The question of whether the big-hitting DeChambeau would pull out his driver seemed as compelling as the actual competition.
PONTE VEDRA BEACH, Fla. — Throughout the second round of the Players Championship on Friday, an entertaining crew of the world’s best golfers vied for the tournament lead. But for several hours, most fans were transfixed by a different matter: Whether Bryson DeChambeau would hit a prudent iron or take a mighty lash with his driver on hole after hole.
In this recurring drama, it seemed as if most of the roughly 10,000 spectators permitted on the spacious grounds of the T.P.C. Sawgrass golf course were packed behind DeChambeau as he stood on a tee box and deliberated how to best attack a par-4 or par-5. The tension was palpable, and the fans hushed when DeChambeau moved toward his golf bag.
As DeChambeau explained later, if he ultimately pulled an iron from the bag, the response was a crestfallen bellowing, as if the crowd had seen a child’s just-bought ice cream cone fall and splatter on the ground.
“It’s always like a big ‘Awwww’ for an iron,” DeChambeau said after his round on Friday.
And if he tugged his mammoth driver from the bag? Think climatic movie scene in which a hero finally vanquishes the villain.
“If it’s the driver, it’s like, ‘Yeah!’ ” DeChambeau said with a hearty grin.
It has come to this on the PGA Tour, and perhaps it is not a surprise. Winning golf is entertainment, but it’s no match for a dose of swashbuckling charisma mixed with the sight of a golf ball smashed as far as 380 yards.
The DeChambeau era in men’s professional golf continues with resounding impact. After Friday’s round, Rory McIlroy, a four-time major championship winner who missed the cut, blamed trying to play too much like DeChambeau for his poor performance.
While hitting towering drives, DeChambeau, the reigning United States Open champion, also shot a three-under-par 69 on Friday that put him at six under for the tournament and only three strokes behind the second-round leader, Lee Westwood. Play was suspended Friday evening because of darkness, with a small number of players unable to finish their second rounds.
DeChambeau, who defeated Westwood in a final-round duel last weekend to win the Arnold Palmer Invitational, is clearly buoyed by the fans’ attention. Their energy seems to inspire him, though he might not hit the driver as often as they would like on the tight T.P.C. Sawgrass layout. Between shots, he freely, and warmly, banters with the crowd.
“They always ask how many protein shakes I’ve had, which is funny,” he said, “and I always reply back with however many I’ve had that day, for the most part.”
Protein shakes are a staple of the diet that helped DeChambeau gain 40 pounds last year, although he has slimmed down by at least 15 now. As an explanation, DeChambeau said he had consumed only four shakes by Friday afternoon, or about half his intake four months ago.
While DeChambeau hit several exceptional drives and approach shots on Friday, finishing with five birdies and a double-bogey, he was disappointed by his ball striking and headed to the practice range shortly after his round. He was still there pounding balls three hours later.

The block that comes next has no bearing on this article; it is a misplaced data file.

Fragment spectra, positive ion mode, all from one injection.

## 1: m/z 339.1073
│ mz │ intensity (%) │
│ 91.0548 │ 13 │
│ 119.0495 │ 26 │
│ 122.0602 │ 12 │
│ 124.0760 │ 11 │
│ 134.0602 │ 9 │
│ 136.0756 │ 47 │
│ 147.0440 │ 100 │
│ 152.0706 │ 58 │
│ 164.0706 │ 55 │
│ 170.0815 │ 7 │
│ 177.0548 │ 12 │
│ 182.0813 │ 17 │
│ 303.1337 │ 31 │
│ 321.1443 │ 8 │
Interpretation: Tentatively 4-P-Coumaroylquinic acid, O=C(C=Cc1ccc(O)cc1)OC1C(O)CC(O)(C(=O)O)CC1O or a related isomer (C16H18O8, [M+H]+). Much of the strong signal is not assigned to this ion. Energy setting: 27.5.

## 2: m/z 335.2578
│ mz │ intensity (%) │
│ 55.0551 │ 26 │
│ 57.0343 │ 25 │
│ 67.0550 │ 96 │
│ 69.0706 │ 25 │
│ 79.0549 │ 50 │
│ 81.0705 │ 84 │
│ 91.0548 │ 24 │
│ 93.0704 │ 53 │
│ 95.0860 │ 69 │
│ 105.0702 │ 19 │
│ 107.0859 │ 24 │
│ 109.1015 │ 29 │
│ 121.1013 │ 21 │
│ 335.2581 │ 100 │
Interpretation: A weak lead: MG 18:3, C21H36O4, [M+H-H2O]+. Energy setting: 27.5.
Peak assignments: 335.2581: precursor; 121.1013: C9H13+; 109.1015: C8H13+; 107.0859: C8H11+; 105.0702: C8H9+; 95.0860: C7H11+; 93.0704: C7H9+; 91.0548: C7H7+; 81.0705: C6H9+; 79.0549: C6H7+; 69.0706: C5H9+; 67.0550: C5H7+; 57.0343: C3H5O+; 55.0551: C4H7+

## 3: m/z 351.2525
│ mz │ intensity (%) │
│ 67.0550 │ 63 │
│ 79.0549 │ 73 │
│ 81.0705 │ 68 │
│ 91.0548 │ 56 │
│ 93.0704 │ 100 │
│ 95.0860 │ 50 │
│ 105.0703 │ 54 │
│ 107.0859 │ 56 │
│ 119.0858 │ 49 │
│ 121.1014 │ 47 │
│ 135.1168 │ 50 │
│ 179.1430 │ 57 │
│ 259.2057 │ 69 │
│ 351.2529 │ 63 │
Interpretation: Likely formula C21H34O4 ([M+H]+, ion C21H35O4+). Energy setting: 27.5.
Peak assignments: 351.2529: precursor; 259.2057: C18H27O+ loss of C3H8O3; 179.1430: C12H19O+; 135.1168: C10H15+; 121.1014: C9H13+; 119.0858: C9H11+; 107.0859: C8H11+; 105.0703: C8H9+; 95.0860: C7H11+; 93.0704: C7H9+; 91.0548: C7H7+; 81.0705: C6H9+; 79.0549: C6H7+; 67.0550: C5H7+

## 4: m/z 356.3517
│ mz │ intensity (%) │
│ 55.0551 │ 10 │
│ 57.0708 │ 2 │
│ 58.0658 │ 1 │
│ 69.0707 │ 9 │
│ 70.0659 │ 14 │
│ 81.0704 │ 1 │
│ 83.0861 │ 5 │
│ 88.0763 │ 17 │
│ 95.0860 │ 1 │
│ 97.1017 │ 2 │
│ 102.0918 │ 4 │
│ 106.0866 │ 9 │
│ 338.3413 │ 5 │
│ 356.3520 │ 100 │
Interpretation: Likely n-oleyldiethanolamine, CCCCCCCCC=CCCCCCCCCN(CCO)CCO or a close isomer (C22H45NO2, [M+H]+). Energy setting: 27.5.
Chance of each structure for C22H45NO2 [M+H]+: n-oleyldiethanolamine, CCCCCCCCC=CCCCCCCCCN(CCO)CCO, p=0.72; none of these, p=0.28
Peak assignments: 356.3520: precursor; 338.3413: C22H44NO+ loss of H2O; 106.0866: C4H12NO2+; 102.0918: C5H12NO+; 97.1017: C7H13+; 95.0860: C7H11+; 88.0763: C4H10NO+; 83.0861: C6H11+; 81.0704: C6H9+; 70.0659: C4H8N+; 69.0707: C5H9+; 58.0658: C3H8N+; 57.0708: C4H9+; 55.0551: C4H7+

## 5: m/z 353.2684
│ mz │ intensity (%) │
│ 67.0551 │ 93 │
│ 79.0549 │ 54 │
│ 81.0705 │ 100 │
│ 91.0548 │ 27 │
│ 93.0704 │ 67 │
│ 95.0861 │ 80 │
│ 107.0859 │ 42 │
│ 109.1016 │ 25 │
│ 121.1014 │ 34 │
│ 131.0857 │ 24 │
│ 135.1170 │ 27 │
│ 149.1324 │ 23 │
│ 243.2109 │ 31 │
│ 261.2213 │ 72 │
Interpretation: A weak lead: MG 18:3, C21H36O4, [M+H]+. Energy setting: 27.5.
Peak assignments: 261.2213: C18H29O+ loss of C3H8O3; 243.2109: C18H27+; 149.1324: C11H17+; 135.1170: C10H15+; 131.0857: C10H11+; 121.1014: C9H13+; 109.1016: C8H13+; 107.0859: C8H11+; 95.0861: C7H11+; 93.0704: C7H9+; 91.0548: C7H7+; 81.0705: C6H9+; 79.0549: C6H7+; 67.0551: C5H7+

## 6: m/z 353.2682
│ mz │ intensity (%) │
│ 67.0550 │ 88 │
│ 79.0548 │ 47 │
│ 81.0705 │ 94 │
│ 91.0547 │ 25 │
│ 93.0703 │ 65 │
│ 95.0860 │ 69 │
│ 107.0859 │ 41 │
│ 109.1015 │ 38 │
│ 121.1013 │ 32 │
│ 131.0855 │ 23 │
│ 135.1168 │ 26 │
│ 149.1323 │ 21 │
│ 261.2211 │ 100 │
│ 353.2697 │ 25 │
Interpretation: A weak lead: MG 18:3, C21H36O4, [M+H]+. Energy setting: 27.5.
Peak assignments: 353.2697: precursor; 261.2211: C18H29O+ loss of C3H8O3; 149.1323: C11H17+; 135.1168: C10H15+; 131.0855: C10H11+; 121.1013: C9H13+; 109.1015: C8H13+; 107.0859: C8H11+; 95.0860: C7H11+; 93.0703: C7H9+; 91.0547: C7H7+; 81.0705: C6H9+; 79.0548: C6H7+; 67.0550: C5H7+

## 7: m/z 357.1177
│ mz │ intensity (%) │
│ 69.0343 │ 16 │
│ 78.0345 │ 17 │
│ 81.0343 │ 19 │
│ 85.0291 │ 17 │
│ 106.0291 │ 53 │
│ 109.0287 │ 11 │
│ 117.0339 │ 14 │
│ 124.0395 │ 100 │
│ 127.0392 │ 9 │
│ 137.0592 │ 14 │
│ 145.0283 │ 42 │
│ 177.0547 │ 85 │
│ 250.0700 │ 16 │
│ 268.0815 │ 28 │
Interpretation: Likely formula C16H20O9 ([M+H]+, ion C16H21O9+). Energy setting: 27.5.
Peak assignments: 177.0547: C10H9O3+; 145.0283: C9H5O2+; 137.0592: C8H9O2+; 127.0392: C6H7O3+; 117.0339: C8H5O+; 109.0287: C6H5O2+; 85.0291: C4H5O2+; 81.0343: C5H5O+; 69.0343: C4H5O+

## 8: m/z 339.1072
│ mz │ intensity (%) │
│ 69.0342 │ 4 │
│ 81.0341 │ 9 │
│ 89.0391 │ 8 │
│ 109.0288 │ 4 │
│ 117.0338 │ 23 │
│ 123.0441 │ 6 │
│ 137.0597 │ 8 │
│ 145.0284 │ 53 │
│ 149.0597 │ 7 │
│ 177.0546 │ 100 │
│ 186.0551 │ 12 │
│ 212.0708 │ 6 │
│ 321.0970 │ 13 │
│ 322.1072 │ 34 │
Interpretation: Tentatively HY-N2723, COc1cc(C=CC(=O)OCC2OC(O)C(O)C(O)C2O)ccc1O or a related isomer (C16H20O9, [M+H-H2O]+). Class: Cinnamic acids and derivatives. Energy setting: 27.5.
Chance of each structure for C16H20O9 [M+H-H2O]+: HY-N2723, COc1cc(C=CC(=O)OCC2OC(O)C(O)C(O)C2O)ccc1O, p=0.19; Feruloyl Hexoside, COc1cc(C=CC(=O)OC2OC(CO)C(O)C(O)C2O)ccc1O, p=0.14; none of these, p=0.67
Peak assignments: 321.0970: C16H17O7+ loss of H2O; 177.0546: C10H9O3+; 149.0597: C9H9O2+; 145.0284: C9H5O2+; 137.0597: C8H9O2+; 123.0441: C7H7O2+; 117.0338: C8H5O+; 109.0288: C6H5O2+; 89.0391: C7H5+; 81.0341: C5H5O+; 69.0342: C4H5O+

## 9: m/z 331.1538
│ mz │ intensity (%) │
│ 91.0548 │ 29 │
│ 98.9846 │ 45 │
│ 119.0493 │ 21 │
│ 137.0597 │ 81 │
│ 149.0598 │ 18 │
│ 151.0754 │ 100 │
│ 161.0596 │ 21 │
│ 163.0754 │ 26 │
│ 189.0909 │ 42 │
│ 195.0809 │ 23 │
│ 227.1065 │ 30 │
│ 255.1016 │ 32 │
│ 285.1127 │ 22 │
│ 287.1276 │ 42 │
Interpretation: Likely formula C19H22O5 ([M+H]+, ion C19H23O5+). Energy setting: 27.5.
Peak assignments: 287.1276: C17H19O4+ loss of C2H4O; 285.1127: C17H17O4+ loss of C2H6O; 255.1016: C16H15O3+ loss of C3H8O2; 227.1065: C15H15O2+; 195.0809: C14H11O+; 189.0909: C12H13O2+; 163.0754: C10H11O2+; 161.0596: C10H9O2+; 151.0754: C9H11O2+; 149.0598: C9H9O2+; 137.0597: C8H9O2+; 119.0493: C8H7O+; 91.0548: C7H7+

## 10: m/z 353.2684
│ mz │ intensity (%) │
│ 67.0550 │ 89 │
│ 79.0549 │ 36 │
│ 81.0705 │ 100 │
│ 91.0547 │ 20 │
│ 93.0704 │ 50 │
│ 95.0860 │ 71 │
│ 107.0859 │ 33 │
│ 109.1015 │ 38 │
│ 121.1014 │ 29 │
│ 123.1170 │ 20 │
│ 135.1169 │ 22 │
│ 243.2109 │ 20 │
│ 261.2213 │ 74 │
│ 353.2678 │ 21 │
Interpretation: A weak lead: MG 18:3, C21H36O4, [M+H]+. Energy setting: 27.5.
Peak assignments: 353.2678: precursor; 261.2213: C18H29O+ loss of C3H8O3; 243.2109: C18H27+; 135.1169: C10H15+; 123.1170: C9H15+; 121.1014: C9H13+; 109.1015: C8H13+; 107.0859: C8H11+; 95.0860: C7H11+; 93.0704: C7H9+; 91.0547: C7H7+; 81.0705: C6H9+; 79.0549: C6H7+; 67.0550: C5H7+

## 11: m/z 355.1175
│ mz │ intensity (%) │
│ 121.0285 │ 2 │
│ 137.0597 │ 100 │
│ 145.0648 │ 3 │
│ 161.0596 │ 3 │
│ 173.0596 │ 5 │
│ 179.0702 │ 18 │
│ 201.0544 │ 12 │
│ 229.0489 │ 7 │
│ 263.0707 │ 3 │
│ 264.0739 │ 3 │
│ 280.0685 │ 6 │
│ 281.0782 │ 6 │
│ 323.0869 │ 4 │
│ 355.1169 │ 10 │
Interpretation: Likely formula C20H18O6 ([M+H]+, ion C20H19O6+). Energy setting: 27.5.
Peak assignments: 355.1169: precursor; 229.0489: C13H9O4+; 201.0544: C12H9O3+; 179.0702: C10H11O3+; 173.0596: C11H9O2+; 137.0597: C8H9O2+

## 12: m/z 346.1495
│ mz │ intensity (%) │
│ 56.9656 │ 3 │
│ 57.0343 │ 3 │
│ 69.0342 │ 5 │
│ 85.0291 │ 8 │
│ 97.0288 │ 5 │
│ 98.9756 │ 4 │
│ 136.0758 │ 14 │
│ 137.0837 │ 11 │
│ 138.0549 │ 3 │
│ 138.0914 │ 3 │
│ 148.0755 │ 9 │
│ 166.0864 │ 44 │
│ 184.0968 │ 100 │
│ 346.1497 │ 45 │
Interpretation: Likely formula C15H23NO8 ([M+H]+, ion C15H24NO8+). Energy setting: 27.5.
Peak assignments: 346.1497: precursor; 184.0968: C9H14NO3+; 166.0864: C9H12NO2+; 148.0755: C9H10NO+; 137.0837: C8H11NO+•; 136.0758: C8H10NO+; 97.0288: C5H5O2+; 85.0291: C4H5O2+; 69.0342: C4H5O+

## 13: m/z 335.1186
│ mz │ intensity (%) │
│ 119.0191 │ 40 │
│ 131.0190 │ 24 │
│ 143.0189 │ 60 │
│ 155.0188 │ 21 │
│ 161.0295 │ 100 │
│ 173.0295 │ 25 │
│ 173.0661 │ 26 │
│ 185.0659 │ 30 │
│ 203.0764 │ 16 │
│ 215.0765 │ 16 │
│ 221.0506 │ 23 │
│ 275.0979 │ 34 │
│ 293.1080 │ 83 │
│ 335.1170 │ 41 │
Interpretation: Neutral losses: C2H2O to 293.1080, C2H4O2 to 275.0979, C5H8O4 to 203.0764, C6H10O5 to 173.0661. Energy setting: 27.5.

Asked if he ever comes off the golf course satisfied and skips the post-round practice, DeChambeau, 27, blurted: “Never. Because my brain is — I mean, I’m a perfectionist, and I’ll continue to be so until the day I die and until the day I stop playing this game. That’s just the way I am. I love it about me.”
He smiled and added, “But at the same time it makes me worry about stuff a lot.”
Though DeChambeau once again cast a large shadow on a PGA Tour event, he was far from the only golfer making news.
Viktor Hovland, the ascending 23-year-old who is ranked 13th in the world, missed the cut on Friday in part because his mother, who was watching the tournament at home in Norway, noticed a rules violation that he had committed in the first round and called it to his attention later. Her intervention led to a two-stroke penalty.
Hovland finished Friday at two over for the tournament, or two strokes above the cut line. He received the penalty for inadvertently playing his ball from the wrong place on the 15th green in the first round on Thursday.
As is custom, Hovland had moved his ball out of a competitor’s putting line. But then he failed to replace it in the proper spot, although he did not move it closer to the hole or gain any apparent advantage.
According to the NBC broadcast of the Players Championship on Friday, Hovland received a call from his mother after the first round and then contacted PGA Tour officials, who reviewed video of the incident and verified Hovland’s mistake.
“It’s unfortunate; I’ve already kind of put that past me,” Hovland said calmly after shooting 74 on Friday. “I’m just more disappointed that I wasn’t able to play better.”
Hovland was not nearly as disconsolate as McIlroy, who shot 75 on Friday after a glaring 79 on Thursday. Like so many others at this year’s Players Championship, McIlroy had DeChambeau on his mind, and he believes trying to keep up with DeChambeau’s prodigious distance has led to his recent subpar play.
Late last year, after DeChambeau’s U.S. Open victory, McIlroy, already one of the longest hitters on the tour, altered his swing in an attempt to add even more yardage to his drives.
“I’d be lying if I said it wasn’t anything to do with what Bryson did at the U.S. Open,” McIlroy said. “I think a lot of people saw that and were like, ‘Whoa, if this is the way they’re going to set golf courses up in the future, it helps.’”
McIlroy now considers that a mistake.
“I thought being able to get some more speed is a good thing,” he said. “And maybe — to the detriment a little bit of my swing — I got there. But I just need to maybe rein it back in a little bit.”